NBA Salary Cap Could Take Big Hit With China Controversy, Ratings Decline and younger audience

NBA Commissioner Adam Silver addressed the media in Chicago on Saturday evening during All-Star weekend, and he spent the bulk of his time addressing issues with future salary caps, and how China and an emerging youthful audience could slice into the league's potential revenue.

SIlver took the podium and said many of the Chinese media could not attend the weekend festivities because of travel restrictions with the Coronavirus, but then addressed media questions about the NBA's relationship with China after that.

For a quick recap of how the NBA came to a sluggish standoff with China, it goes back to last fall when Hong Kong protests against China began, and Houston Rockets general manager Daryl Morey tweeted that he supported a Hong Kong free from Chinese communism.

U.S. lawmakers from both sides of the aisle agreed and supported the Hong Kong people, and there was a quick backlash from China against the NBA.

Some star NBA players, including LeBron James of the Los Angeles Lakers, acknowledged "ramifications" that could happen. James even said Morey "wasn't educated" on the happenings in China.

"We all have freedom of speech, but at times, there are ramifications for a negative that can happen," James said then. "I don't want to get into a feud with Daryl, but I believe he wasn't educated on the situation at hand, and he spoke. Some of the people have been harmed, and not financially but physically, emotionally and spiritually."

Silver on Saturday publicly said the NBA could lose hundreds of millions in dollars from lost revenue in China as the government decided to not air the league's games on its state-run CCTV. That lost revenue, as well as a younger generation getting their NBA fix on platforms other than traditional TV, creates a huge revenue gap that could affect salary cap projections and negotiations.

"In terms of precise numbers, it's still a little bit uncertain. We've lowered our cap projection slightly, part of that was due to reduced revenue in China, and part of it was due to the normal variations in business projections, so I don't know yet where we'll ultimately come out," Silver said.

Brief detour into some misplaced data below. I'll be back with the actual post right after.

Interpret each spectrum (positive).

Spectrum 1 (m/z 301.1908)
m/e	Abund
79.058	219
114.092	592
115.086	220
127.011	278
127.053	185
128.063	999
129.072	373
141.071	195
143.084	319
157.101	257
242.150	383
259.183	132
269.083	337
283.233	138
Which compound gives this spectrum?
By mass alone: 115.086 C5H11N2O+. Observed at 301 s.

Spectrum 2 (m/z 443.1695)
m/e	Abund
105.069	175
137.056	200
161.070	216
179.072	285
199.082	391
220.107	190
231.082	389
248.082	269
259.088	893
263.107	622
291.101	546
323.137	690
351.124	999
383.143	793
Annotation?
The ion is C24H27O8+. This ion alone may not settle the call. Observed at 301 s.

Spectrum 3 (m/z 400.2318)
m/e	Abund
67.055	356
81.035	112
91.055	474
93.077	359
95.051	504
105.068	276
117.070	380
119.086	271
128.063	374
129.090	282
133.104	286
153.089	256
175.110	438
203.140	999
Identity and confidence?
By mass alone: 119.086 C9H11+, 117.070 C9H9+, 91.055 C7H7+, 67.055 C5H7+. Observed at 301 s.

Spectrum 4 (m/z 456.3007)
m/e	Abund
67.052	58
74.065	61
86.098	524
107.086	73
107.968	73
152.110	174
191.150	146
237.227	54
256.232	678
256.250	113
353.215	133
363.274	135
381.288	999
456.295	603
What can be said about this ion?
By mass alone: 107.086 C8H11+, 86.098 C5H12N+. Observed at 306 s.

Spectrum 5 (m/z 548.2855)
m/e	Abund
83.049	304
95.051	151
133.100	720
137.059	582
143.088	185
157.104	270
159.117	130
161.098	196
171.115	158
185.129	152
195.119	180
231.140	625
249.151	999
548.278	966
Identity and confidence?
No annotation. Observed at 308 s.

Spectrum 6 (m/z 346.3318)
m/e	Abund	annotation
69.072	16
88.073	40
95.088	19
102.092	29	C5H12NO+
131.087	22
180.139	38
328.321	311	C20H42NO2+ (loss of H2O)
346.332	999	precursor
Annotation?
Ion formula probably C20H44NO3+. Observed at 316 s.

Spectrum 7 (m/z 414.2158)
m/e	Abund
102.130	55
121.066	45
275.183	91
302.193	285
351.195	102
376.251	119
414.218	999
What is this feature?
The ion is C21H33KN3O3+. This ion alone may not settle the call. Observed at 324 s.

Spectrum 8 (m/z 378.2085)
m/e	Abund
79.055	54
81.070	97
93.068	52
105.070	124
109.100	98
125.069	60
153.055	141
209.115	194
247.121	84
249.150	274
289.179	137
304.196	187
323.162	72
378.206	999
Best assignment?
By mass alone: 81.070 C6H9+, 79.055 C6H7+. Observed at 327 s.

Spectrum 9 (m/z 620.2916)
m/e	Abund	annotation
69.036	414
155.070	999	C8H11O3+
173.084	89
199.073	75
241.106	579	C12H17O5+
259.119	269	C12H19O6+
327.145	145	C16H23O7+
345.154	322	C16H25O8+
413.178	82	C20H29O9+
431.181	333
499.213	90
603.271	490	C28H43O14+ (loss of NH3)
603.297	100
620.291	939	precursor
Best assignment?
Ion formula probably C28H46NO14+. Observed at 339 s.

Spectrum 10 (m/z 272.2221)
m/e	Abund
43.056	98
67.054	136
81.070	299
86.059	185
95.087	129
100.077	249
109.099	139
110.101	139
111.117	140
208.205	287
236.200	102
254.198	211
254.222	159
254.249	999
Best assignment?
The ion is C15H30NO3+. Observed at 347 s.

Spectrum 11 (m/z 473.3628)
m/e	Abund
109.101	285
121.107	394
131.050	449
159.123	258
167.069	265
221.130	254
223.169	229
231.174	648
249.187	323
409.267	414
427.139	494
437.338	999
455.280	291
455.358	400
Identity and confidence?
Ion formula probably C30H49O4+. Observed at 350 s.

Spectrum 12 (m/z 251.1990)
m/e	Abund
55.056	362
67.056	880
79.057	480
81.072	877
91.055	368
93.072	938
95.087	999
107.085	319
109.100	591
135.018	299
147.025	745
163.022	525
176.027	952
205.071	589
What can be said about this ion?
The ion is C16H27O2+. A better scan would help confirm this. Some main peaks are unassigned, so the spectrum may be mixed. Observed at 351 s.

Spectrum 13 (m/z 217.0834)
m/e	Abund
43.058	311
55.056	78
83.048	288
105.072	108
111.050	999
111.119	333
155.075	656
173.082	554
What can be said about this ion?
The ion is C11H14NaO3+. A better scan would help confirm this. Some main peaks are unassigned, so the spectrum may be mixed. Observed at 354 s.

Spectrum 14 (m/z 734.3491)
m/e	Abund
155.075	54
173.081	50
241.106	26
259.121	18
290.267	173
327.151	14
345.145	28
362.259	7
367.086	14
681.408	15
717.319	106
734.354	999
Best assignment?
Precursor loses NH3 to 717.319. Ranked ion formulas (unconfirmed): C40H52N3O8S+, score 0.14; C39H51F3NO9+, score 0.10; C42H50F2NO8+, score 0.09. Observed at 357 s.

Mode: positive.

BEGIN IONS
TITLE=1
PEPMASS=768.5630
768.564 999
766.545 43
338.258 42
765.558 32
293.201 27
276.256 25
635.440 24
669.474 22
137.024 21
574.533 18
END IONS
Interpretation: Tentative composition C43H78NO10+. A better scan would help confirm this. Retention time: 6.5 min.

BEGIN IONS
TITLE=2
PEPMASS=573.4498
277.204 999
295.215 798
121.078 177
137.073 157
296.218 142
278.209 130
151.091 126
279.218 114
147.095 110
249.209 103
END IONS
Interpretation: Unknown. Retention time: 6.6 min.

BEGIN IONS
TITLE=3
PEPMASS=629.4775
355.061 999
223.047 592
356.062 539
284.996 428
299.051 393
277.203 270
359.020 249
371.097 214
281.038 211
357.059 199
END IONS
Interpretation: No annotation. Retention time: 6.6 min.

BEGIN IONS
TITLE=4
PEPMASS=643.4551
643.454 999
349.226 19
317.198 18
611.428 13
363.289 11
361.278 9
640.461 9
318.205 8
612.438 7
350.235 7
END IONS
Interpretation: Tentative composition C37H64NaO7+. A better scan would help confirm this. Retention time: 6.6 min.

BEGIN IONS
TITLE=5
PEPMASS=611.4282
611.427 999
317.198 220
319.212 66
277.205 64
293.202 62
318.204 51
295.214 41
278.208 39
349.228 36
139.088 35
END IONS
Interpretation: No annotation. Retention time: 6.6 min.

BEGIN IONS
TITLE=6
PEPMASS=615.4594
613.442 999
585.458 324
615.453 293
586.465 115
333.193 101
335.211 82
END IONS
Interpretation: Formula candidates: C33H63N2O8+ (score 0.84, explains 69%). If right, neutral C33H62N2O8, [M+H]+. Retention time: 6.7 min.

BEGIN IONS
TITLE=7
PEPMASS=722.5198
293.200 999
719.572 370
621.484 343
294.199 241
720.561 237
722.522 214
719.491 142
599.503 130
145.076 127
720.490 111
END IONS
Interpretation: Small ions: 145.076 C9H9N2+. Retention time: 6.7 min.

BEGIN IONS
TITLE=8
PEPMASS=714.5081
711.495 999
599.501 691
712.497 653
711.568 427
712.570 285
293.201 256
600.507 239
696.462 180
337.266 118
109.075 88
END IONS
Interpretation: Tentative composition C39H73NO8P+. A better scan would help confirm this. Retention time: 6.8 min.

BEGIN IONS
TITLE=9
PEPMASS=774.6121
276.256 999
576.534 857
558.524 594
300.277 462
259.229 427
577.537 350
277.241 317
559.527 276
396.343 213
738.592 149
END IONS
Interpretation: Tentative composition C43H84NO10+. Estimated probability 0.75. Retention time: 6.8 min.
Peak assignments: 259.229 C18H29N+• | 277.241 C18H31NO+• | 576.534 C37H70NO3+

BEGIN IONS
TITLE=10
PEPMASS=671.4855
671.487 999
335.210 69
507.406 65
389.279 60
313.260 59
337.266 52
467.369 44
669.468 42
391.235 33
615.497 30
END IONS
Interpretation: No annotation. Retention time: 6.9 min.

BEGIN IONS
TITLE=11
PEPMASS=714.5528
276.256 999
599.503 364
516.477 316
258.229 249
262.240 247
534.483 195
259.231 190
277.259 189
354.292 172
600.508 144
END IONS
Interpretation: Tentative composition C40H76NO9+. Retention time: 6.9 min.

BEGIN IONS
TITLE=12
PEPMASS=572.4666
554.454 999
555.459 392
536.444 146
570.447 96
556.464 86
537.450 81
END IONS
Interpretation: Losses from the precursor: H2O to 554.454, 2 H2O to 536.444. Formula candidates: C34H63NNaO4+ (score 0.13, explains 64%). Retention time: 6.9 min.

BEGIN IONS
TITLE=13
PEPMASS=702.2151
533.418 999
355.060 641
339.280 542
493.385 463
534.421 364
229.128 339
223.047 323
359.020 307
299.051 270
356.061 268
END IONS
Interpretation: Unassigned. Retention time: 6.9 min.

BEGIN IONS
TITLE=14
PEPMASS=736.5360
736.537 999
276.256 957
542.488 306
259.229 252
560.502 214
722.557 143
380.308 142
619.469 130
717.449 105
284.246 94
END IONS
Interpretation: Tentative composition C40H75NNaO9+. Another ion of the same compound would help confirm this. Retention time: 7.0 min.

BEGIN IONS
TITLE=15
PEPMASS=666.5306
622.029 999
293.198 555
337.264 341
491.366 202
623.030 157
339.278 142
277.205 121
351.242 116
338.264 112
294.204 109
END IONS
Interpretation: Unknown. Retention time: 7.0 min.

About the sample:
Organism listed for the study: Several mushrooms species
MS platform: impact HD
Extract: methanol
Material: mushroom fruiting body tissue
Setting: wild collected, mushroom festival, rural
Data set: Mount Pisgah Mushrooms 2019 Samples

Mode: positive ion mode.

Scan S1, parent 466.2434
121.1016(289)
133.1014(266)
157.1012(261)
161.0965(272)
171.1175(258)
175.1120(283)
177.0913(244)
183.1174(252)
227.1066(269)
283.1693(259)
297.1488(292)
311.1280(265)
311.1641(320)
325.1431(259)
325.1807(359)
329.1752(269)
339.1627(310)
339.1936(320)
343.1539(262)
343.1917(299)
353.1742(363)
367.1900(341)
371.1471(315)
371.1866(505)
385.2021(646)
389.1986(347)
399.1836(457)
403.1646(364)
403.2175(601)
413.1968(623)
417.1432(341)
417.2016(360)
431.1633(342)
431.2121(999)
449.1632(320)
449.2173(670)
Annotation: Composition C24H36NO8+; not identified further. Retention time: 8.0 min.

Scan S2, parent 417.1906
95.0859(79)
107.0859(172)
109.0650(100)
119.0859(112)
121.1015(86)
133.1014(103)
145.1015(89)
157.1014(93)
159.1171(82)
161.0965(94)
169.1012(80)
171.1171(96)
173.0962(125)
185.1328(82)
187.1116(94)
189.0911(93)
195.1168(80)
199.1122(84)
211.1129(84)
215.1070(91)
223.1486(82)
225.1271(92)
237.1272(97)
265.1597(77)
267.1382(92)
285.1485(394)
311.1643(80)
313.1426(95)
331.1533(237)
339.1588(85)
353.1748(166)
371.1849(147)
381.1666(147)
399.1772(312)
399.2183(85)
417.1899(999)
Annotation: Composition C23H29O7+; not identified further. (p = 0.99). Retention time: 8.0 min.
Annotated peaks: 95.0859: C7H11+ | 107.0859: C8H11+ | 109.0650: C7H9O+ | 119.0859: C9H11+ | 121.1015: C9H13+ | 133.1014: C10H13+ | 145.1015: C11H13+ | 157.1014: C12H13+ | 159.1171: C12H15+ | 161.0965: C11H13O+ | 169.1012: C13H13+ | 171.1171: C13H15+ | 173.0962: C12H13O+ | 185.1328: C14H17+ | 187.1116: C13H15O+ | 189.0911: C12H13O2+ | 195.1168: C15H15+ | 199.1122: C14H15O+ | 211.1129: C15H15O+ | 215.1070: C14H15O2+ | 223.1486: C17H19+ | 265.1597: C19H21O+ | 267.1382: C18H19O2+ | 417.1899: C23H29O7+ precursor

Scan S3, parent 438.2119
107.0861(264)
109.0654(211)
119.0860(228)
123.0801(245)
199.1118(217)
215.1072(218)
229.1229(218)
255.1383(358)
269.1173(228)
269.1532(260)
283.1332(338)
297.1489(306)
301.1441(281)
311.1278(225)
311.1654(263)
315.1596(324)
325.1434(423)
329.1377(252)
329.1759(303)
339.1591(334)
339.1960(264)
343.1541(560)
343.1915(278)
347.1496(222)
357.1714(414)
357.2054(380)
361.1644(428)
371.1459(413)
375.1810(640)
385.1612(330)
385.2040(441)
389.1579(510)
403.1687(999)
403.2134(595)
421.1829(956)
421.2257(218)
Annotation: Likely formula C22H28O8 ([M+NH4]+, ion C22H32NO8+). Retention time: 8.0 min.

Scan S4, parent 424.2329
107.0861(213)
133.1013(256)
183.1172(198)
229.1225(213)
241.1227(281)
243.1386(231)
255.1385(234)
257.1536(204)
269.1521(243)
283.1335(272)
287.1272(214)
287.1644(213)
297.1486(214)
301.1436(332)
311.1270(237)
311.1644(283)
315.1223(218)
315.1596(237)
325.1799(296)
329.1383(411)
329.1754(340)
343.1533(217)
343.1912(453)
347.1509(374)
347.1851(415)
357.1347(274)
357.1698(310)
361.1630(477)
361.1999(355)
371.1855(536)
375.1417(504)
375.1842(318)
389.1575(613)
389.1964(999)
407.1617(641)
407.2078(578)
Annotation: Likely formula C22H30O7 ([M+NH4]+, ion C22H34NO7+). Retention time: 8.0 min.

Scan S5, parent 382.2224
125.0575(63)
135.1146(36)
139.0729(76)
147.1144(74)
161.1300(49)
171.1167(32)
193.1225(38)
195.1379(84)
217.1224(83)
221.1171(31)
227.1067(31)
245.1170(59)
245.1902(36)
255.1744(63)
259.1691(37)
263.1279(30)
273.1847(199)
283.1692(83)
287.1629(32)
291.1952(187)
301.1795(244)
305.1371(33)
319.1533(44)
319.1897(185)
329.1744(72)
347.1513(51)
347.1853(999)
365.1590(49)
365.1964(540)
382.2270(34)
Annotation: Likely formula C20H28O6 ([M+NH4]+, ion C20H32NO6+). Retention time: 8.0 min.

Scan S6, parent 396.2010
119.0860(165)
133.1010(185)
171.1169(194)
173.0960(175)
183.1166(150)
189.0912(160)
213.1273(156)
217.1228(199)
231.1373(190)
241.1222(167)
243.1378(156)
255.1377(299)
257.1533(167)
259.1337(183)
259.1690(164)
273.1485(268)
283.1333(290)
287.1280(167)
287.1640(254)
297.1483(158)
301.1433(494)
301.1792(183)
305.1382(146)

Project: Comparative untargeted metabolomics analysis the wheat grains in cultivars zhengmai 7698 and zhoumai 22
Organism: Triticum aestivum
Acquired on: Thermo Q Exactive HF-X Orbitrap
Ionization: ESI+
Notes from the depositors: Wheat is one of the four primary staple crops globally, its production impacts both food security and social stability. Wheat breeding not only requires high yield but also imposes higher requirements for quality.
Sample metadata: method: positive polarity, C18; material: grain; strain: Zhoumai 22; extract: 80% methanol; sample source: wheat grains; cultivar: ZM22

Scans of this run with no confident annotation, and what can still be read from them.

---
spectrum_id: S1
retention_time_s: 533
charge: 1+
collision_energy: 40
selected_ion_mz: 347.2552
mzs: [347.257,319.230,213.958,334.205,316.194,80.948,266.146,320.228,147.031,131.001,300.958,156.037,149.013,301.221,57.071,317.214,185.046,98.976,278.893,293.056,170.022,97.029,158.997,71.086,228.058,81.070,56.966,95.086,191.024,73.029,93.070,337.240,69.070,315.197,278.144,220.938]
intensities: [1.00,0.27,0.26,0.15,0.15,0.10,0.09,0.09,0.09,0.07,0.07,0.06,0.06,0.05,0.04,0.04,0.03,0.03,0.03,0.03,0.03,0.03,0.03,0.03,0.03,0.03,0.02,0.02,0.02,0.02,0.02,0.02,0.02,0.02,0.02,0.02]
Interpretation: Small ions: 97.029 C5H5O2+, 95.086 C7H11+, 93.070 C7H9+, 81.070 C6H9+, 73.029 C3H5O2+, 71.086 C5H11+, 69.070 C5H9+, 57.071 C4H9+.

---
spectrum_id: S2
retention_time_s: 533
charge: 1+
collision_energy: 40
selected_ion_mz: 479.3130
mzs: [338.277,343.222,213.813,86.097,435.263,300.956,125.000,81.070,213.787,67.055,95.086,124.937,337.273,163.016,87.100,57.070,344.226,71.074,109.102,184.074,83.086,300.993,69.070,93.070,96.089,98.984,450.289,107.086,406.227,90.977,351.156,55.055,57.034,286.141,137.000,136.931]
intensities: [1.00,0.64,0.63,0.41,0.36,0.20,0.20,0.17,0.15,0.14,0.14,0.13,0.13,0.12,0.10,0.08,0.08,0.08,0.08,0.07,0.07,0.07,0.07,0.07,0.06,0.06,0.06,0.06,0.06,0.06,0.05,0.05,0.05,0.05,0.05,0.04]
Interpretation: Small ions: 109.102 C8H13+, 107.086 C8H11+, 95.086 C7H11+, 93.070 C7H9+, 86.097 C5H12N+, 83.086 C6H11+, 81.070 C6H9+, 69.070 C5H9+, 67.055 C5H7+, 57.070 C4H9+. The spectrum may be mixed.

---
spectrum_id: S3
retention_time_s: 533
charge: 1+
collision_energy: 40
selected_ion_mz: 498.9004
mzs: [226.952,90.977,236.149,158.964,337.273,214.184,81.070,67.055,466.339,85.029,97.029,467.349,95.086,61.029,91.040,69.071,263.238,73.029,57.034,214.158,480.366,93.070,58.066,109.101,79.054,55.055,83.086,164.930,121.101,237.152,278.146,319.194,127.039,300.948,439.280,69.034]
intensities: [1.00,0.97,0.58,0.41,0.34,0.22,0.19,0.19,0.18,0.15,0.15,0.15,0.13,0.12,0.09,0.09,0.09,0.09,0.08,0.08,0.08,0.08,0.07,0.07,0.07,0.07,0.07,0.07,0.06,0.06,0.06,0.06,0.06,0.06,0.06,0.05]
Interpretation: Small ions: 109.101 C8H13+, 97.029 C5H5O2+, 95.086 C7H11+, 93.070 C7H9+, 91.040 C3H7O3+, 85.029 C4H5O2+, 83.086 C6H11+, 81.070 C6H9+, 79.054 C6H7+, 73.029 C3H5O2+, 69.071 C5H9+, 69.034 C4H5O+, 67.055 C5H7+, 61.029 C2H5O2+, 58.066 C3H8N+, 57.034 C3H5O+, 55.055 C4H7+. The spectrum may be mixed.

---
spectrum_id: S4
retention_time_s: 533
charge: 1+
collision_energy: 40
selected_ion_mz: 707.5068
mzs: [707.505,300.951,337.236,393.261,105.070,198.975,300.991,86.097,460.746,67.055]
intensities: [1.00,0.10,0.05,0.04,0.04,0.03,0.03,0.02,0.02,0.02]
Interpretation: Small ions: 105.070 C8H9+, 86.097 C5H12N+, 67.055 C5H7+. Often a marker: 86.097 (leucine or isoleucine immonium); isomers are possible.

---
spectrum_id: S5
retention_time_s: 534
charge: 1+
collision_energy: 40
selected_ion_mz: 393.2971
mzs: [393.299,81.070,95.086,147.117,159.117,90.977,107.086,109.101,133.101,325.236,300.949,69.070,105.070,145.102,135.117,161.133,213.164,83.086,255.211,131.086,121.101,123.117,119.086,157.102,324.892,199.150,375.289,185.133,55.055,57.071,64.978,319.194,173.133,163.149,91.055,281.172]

"What I know from the data that we look at, it continues to be an enormous interest in the NBA and China. And my sense is that there will be a return to normalcy fairly soon, but I can't say exactly when, when it comes to CCTV."

Silver said China still has a "strong relationship with our fans," and that games are still being streamed there. He said ratings through that avenue are on pace with last season.

As for CCTV, the games still are not on the air.

"My sense is they will [be back on the air] at some point in the future," SIlver said. "We are not pressing them. I believe it's a decision that's outside of certainly our control, and I will say I'm often not even sure exactly where that decision lies. I think that our view is the league, we should continue doing the things that we've done."

Silver was asked if the losses from China would be in the billions of dollars, and he refuted that, but noted the loss could be in the hundreds of millions.

"Probably less than 400 million dollars, maybe even less than that. It's substantial," Silver said. "I don't want to run from that. We were taken off the air in China for a period of time and it caused our business, mainly our business partners in China, who felt at the time it was inappropriate to have business relationships with us."

"I don't have any sense that there's any permanent damage to our business there, and as I've said before, we accept the consequences of our system and our values, and it's not a position any business wants to be in, but those are the results. But, far lower than those multi-billion dollar numbers."

Silver went on to say NBA broadcast dollars are "backloaded in the playoffs," which gives the league uncertainty.

"I think in part it has to do with what happens over the remainder of the season. So much of the value of NBA broadcasts, for example, are backloaded in the playoff, so we don't quite know yet where that will come out," the NBA commissioner said.

Another chunk of revenue decline comes with star players sitting out because of injury, like James sitting out much of last season, and many Golden State Warriors stars sitting out this season along with Zion Williamson, the No. 1 draft pick by the New Orleans Pelicans who recently made his NBA debut.

Silver also accredited a younger generation getting their streaming services through platforms outside of traditional, revenue-generating TV.

"We haven't found a way to connect those young fans to our broadcast, through whatever platform they're going to be delivered," Silver said.

Silver touted Disney's transformation with Disney-Plus, and said the ESPN+ is more of a companion right now with the new Disney streaming service, but "it's not a secret they're looking at some of those same issues."

He said AT&T's acquisition of Time Warner Media had promise of finding ways to tap into a new, potential revenue source.

"We may be more affected by it because we have such a young fan base, but I'm super-confident over time we will work through it because there remains an enormous interest in our players and our game."

NBA in China
Head coach Kenny Atkinson of the Brooklyn Nets speaks with Dzanan Musa #13 during the match against the Los Angeles Lakers during a preseason game as part of 2019 NBA Global Games China at Shenzhen Universiade Center on October 12, 2019 in Shenzhen, Guangdong, China. Photo by Zhong Zhi/Getty Images
NBA Salary Cap Could Take Big Hit With China Controversy, Ratings Decline and younger audience | Sports